12. Abba Poemen said that a brother asked Abba Moses how someone could consider himself as dead towards his neighbor. The old man said to him, ‘If a man does not think in his heart that he is already three days dead and in the tomb, he cannot attain this saying.’
Sarah of the Desert was one of the early Desert Mothers who is known to us today solely through the collected Sayings of the Desert Fathers. She was a hermit and followed a life dedicated to strict asceticism for some sixty years. Sarah is said to have dwelt in a monastic cell near a large river, likely the Nile, at which she would never look. Her sayings attest that this saint spent her life battling a demon that tempted her to fornication. Records indicate that Sarah lived near Skete in the early to mid-5th century.
1. It was related of Amma Sarah that for thirteen years she waged warfare against the demon of fornication. She never prayed that the warfare should cease but she said, ‘O God, give me strength.’
2. Once the same spirit of fornication attacked her more insistently, reminding her of the vanities of the world. But she gave herself up to the fear of God and to asceticism and went up onto her little terrace to pray. Then the spirit of fornication appeared corporeally to her and said, ‘Sarah, you have overcome me.’ But she said, ‘It is not I who have overcome you, but my master, Christ.’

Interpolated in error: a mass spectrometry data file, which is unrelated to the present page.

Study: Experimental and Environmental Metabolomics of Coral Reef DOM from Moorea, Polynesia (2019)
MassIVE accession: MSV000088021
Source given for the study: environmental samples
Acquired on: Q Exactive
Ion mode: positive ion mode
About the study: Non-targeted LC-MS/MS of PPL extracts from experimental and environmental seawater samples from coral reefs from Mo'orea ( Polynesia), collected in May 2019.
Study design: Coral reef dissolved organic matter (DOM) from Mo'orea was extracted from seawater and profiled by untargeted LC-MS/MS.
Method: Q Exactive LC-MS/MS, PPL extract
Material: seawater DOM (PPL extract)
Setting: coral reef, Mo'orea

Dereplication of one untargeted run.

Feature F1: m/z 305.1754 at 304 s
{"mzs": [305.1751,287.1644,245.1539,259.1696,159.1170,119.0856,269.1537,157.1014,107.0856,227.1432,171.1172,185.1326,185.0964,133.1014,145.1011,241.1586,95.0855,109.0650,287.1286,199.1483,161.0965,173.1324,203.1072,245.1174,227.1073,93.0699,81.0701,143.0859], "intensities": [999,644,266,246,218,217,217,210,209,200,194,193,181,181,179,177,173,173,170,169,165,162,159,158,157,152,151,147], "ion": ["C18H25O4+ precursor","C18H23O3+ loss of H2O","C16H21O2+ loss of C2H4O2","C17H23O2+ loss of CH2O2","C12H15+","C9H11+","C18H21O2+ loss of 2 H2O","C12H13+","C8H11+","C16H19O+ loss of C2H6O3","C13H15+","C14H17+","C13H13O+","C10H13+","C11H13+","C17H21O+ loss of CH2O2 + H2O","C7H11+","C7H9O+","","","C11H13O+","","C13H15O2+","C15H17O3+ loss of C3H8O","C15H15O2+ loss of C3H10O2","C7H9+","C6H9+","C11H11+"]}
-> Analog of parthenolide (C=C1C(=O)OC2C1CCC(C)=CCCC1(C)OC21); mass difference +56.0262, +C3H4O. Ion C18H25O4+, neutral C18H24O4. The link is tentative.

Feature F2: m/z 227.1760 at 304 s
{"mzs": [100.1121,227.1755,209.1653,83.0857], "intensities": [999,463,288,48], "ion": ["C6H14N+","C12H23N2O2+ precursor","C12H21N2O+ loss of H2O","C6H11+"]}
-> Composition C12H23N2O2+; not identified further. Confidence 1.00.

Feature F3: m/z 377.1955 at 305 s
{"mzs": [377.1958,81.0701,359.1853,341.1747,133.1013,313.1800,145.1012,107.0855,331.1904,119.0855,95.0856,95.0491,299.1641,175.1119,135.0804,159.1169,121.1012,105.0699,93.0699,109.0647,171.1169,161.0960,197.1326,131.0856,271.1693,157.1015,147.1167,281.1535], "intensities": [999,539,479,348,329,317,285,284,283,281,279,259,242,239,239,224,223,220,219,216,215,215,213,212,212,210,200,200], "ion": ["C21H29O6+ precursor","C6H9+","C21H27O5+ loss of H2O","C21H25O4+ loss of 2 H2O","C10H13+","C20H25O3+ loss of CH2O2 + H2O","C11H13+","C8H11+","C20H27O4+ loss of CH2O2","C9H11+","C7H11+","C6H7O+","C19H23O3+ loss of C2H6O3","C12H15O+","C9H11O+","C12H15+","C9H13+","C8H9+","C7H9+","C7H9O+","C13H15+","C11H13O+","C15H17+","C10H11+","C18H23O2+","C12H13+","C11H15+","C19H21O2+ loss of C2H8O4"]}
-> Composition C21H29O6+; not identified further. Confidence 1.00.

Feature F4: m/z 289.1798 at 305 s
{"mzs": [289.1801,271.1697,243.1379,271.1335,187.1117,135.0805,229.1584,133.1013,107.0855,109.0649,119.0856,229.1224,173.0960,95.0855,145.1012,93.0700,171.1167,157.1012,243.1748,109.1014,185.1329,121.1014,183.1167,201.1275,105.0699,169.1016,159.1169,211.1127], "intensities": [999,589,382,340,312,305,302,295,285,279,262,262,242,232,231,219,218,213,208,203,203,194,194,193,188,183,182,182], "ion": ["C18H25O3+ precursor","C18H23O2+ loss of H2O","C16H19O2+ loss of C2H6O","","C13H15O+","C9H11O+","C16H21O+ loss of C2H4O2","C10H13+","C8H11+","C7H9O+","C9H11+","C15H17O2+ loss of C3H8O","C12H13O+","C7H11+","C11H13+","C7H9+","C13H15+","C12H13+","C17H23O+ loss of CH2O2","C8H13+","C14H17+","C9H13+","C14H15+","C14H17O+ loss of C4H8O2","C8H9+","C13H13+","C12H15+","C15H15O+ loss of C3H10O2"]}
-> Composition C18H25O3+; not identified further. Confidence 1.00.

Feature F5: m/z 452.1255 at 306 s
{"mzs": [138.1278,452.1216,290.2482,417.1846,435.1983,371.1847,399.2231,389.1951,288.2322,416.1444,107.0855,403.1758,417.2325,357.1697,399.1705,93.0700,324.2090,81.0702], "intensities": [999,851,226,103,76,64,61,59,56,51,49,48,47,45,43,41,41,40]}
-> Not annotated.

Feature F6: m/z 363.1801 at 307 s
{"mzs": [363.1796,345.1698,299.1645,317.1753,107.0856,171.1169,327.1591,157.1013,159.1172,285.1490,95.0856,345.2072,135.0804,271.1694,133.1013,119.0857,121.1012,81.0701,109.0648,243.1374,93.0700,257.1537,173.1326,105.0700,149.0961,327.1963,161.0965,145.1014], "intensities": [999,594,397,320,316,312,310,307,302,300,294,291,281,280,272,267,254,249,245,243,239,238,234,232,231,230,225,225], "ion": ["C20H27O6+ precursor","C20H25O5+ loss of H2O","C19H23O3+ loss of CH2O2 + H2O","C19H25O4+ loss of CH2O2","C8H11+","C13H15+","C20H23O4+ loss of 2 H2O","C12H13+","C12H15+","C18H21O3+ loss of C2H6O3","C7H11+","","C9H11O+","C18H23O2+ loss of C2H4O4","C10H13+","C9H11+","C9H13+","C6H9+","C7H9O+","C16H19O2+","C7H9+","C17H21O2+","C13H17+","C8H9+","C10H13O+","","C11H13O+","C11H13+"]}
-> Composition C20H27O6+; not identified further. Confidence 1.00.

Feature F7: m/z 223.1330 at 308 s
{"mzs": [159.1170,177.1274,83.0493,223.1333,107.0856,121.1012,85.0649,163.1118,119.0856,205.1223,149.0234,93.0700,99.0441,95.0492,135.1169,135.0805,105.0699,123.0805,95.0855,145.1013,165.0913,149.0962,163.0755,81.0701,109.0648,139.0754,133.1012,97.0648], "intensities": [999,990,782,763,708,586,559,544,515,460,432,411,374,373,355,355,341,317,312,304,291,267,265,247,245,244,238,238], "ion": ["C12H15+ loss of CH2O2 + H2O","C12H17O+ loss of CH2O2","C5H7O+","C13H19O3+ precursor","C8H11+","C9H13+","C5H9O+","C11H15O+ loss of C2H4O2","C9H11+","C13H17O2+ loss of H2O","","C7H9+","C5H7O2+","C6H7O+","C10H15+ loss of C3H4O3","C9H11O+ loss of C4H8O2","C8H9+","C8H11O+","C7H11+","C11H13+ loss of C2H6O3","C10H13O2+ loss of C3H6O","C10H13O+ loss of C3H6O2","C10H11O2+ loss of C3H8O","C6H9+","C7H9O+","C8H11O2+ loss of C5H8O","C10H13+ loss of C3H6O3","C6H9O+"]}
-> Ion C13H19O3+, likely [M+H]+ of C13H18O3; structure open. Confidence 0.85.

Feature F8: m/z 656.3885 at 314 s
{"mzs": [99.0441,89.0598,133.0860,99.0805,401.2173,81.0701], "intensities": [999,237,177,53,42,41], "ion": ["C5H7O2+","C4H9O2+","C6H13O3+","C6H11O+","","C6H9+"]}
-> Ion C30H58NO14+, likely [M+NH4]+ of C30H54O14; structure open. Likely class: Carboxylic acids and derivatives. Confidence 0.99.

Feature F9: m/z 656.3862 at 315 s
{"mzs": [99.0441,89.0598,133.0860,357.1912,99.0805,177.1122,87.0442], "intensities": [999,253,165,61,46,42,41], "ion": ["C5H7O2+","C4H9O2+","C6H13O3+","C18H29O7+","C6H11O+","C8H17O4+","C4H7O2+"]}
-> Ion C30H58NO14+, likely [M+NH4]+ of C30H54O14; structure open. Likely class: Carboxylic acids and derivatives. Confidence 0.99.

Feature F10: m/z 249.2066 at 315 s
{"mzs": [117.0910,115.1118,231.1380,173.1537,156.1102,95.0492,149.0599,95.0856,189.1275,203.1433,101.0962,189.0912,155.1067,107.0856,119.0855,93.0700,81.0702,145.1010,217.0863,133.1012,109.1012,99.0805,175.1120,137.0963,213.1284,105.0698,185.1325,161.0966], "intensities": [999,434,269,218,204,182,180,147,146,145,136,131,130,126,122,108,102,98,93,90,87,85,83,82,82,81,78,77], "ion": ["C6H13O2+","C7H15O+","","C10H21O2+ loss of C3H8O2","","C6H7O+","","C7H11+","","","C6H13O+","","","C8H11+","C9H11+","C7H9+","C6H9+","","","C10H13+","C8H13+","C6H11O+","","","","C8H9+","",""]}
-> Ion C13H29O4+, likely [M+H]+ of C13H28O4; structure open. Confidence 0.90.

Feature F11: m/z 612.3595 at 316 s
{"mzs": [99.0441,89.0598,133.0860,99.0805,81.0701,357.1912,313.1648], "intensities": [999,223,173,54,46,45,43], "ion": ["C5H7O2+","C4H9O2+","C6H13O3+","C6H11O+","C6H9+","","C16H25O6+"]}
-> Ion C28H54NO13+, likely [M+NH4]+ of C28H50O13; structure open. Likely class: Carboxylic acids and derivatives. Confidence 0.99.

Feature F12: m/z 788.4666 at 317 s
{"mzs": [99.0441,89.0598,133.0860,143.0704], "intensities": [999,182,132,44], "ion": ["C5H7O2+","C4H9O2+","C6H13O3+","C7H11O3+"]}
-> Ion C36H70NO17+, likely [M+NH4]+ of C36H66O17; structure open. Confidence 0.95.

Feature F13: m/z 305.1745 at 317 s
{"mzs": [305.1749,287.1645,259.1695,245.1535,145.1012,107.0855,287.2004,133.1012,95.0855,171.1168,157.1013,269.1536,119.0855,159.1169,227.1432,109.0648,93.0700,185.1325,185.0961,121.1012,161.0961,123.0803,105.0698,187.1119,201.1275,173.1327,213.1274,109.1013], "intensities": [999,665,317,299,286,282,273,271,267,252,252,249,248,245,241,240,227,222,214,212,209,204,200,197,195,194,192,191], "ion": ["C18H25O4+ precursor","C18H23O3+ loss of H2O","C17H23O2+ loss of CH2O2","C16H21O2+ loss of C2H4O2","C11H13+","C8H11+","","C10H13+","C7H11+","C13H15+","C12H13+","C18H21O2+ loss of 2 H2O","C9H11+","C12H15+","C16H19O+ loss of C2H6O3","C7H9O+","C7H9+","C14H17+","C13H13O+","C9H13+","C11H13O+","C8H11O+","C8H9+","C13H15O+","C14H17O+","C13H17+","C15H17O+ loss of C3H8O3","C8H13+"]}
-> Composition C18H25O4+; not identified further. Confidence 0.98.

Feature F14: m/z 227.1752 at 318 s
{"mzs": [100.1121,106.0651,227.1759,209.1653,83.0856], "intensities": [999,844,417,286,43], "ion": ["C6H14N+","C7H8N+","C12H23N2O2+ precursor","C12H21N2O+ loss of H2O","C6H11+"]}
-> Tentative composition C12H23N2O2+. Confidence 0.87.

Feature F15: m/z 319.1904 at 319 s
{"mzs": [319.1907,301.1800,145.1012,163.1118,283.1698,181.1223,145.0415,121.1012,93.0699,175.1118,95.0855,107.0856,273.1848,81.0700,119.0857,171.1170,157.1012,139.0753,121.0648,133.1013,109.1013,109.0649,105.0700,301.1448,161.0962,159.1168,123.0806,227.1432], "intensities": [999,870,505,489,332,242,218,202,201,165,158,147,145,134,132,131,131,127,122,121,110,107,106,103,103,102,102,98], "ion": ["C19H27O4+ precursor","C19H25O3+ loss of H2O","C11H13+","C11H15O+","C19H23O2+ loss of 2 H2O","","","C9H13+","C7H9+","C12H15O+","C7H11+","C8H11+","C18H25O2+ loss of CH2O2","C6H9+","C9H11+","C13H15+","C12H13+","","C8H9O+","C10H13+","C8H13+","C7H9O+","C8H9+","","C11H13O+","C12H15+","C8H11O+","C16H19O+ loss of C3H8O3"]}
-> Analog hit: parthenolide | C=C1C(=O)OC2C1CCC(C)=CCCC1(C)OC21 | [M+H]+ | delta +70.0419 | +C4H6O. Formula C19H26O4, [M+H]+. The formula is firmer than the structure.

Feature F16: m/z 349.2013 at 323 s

3. It was said concerning her that for sixty years she lived beside a river and never lifted her eyes to look at it.
4. Another time, two old men, great anchorites, came to the district of Pelusia to visit her. When they arrived one said to the other, ‘Let us humiliate this old woman.’ So they said to her, ‘Be careful not to become conceited thinking to yourself: “Look how anchorites are coming to see me, a mere woman.” ‘ But Amma Sarah said to them, ‘According to nature I am a woman, but not according to my thoughts.’
5. Amma Sarah said, ‘If I prayed to God that all men should approve of my conduct, I would find myself repenting at the door of each one. Rather, I pray that my heart may be pure towards all.’
6. She also said, ‘I put out my foot to ascend the ladder, and I place death before my eyes before going up it.’
7. She also said, ‘It is good to give alms for men’s sake. Even if it is only done to please men, through it one can begin seeking to please God.’